libblas and libcblas versioning is based on the Reference LAPACK versioning which at the time of writing is 3.8.0. Since the BLAS API is stable, a downstream package will only pin to 3.* of libblas and libcblas. On the other hand, liblapack and liblapacke pins to 3.8.*.

In addition to the above netlib package, there are other variants like libblas=*=*openblas, which has openblas as a dependency and has a symlink from libblas.so.3 to libopenblas.so. libblas=3.8.0=*openblas pins the openblas dependency to a version that is known to support the BLAS 3.8.0 API. This means that, at install time, the user can select what BLAS implementation they like without any knowledge of the version of the BLAS implementation needed.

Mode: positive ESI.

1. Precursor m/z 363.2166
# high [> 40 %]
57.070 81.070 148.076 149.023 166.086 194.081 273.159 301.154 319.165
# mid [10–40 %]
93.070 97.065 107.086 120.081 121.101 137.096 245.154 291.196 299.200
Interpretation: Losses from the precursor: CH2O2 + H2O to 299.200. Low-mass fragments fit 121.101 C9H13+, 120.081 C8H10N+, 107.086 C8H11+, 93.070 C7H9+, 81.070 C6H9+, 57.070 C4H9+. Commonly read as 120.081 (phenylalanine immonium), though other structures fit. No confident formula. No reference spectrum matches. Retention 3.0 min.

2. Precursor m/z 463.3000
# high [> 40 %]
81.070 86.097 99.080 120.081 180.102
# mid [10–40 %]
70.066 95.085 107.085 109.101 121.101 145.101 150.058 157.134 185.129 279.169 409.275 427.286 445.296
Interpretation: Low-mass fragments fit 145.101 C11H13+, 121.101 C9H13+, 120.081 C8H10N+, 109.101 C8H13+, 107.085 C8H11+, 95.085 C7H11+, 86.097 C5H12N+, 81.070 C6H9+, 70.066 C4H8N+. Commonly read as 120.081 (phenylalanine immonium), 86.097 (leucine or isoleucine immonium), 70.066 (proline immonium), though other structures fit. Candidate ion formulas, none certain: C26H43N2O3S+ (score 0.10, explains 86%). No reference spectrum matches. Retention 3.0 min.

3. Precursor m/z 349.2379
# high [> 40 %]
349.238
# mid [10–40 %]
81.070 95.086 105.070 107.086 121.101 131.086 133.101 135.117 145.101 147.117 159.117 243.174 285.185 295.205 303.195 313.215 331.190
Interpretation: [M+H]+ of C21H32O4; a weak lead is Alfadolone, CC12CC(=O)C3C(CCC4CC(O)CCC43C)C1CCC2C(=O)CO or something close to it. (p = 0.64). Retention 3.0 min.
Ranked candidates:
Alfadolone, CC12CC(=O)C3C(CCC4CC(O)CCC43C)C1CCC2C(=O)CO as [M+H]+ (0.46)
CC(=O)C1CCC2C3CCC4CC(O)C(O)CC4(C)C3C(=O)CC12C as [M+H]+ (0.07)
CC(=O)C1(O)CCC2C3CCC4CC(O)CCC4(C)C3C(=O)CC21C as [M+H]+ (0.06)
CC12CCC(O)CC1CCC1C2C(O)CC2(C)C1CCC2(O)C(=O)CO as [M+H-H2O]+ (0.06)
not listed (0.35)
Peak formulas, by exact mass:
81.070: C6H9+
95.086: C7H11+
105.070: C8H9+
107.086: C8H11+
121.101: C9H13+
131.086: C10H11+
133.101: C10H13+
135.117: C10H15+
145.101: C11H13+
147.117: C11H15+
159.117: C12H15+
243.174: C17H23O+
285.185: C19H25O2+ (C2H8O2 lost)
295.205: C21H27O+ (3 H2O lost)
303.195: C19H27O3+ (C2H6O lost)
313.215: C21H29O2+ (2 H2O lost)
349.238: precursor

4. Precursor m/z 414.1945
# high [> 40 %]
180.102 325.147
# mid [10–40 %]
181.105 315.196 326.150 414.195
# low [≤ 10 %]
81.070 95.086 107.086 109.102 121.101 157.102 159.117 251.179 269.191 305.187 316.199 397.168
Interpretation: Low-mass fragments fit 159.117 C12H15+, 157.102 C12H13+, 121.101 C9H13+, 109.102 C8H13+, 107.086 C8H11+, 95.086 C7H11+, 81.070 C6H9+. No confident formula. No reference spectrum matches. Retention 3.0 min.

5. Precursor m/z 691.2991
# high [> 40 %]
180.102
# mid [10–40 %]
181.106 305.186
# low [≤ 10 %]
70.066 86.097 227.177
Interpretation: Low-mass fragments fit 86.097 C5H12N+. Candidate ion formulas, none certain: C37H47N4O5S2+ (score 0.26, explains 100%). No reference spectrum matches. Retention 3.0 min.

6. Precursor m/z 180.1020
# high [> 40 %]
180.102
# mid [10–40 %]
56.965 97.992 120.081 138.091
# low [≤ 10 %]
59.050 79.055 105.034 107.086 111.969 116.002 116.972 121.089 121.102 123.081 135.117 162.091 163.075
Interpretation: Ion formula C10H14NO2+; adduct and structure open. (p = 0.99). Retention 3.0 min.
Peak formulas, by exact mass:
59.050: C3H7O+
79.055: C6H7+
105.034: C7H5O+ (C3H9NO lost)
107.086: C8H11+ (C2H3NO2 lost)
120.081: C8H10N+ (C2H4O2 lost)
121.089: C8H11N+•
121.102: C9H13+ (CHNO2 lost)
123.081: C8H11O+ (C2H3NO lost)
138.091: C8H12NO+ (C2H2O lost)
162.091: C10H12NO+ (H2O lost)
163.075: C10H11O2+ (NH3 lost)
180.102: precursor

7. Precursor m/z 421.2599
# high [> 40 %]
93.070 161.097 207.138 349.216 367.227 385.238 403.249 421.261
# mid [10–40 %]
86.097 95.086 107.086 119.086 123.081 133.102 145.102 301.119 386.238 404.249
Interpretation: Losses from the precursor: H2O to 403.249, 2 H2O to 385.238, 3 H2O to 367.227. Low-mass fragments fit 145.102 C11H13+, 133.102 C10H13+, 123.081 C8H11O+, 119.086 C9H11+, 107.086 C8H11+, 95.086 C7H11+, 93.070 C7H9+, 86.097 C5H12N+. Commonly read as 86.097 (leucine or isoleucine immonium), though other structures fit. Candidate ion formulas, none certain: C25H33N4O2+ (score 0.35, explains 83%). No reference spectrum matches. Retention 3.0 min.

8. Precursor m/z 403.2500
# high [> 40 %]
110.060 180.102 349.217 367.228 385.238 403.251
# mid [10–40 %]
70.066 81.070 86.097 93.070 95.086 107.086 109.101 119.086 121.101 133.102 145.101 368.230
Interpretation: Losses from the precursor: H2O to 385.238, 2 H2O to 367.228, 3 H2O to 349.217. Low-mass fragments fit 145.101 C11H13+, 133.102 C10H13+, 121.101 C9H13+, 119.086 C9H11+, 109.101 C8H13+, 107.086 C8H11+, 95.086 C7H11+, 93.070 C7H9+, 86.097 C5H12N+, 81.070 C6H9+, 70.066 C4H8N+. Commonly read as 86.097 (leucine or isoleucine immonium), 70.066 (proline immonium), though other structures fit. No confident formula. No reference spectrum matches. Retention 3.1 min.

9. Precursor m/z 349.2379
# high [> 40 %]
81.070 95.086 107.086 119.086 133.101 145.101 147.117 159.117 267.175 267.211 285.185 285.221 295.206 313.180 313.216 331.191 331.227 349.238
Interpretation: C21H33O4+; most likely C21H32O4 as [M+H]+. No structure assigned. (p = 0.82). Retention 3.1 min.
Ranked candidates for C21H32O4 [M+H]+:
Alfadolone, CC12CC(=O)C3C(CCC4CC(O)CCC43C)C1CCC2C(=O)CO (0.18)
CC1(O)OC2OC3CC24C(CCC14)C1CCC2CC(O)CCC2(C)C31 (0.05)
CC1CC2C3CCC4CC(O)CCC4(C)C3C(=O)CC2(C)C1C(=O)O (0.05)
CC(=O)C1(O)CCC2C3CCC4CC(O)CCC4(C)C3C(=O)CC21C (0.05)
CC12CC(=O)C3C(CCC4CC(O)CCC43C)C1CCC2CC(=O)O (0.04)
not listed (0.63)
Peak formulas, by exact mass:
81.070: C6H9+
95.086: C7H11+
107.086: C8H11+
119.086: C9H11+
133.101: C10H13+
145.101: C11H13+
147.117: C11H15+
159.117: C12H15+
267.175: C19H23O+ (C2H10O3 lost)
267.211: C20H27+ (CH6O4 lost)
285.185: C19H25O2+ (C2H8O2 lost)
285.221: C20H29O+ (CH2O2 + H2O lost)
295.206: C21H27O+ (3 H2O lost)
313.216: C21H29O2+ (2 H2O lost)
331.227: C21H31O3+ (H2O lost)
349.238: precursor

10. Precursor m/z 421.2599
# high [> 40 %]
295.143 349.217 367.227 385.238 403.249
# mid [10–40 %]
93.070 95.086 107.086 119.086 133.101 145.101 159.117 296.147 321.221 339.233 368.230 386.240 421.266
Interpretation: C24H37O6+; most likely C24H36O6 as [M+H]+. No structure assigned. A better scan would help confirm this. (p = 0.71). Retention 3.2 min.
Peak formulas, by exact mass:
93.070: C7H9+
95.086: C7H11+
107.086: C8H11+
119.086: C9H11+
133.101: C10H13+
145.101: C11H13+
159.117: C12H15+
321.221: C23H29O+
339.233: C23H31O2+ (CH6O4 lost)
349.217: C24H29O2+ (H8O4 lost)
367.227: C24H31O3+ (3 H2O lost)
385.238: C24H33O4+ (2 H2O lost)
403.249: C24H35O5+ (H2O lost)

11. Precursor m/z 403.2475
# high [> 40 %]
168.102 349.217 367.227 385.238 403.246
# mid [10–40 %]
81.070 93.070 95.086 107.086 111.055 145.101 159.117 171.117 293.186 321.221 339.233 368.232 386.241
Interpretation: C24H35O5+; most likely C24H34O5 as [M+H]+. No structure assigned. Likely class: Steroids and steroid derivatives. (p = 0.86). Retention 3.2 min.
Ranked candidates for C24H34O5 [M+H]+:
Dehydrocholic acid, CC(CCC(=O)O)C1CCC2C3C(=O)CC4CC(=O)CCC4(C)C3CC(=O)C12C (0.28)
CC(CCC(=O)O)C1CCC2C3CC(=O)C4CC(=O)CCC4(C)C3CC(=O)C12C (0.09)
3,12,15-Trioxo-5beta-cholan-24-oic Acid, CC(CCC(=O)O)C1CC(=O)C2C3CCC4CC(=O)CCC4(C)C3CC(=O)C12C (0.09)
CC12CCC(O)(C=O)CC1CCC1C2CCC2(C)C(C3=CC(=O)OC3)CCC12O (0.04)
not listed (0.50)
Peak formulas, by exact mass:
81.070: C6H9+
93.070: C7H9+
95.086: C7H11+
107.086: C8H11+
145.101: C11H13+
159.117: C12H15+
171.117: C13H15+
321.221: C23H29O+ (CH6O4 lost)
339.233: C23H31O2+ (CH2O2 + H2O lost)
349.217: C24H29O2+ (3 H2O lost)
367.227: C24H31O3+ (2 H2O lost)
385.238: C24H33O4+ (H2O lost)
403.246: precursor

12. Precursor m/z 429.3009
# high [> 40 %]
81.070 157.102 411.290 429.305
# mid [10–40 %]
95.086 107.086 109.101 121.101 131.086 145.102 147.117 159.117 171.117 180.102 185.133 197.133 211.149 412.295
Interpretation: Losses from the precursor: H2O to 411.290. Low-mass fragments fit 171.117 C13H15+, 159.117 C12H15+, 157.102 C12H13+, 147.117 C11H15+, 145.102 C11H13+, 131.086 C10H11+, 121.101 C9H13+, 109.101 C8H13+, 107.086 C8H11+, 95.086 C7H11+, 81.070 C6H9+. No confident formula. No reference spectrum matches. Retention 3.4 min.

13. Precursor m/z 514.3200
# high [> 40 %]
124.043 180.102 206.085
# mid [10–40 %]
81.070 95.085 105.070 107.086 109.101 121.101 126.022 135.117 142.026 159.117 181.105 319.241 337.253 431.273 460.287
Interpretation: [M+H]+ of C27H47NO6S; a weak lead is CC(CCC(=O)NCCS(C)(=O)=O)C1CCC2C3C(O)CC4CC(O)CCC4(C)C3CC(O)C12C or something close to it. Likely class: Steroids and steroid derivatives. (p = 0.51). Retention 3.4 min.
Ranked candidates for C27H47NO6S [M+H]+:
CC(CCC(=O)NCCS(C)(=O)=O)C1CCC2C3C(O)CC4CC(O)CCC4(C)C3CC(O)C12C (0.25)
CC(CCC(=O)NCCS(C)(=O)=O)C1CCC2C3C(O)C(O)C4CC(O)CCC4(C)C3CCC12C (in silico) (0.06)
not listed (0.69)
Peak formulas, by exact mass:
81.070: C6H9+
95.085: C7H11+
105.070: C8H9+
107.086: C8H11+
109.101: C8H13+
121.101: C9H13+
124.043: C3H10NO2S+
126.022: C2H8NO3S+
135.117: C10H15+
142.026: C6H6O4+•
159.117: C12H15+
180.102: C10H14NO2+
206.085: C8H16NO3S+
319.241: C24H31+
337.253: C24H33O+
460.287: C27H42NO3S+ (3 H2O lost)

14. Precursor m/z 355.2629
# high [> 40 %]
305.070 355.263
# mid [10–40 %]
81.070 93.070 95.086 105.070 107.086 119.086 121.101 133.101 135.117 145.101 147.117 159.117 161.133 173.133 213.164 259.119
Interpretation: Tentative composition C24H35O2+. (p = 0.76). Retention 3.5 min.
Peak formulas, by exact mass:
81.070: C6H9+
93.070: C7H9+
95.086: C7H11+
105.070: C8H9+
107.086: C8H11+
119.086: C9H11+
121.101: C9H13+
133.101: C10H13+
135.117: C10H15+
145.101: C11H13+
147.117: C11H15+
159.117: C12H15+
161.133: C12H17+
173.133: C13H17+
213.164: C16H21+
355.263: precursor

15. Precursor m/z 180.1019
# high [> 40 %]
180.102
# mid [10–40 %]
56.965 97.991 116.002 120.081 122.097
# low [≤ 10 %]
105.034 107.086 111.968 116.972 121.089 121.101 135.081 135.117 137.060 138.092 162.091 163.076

Matplotlib

matplotlib on conda-forge comes in two parts. The core library is in matplotlib-base. The actual matplotlib package is this core library plus pyqt. Most, if not all, packages that have dependence at runtime on matplotlib should list this dependence as matplotlib-base unless they explicitly need pyqt. The idea is that a user installing matplotlib explicitly would get a full featured installation with pyqt. However, pyqt is a rather large package, so not requiring it indirectly is better for performance. Note that you may need to include a yum_requirements.txt file in your recipe with

xorg-x11-server-Xorg

if you import parts of matplotlib that link to libX11.

Noarch builds

Noarch packages are packages that are not architecture specific and therefore only have to be built once.

Declaring these packages as noarch in the build section of the meta.yaml, reduces shared CI resources. Therefore all packages that qualify to be noarch packages, should be declared as such.

Noarch python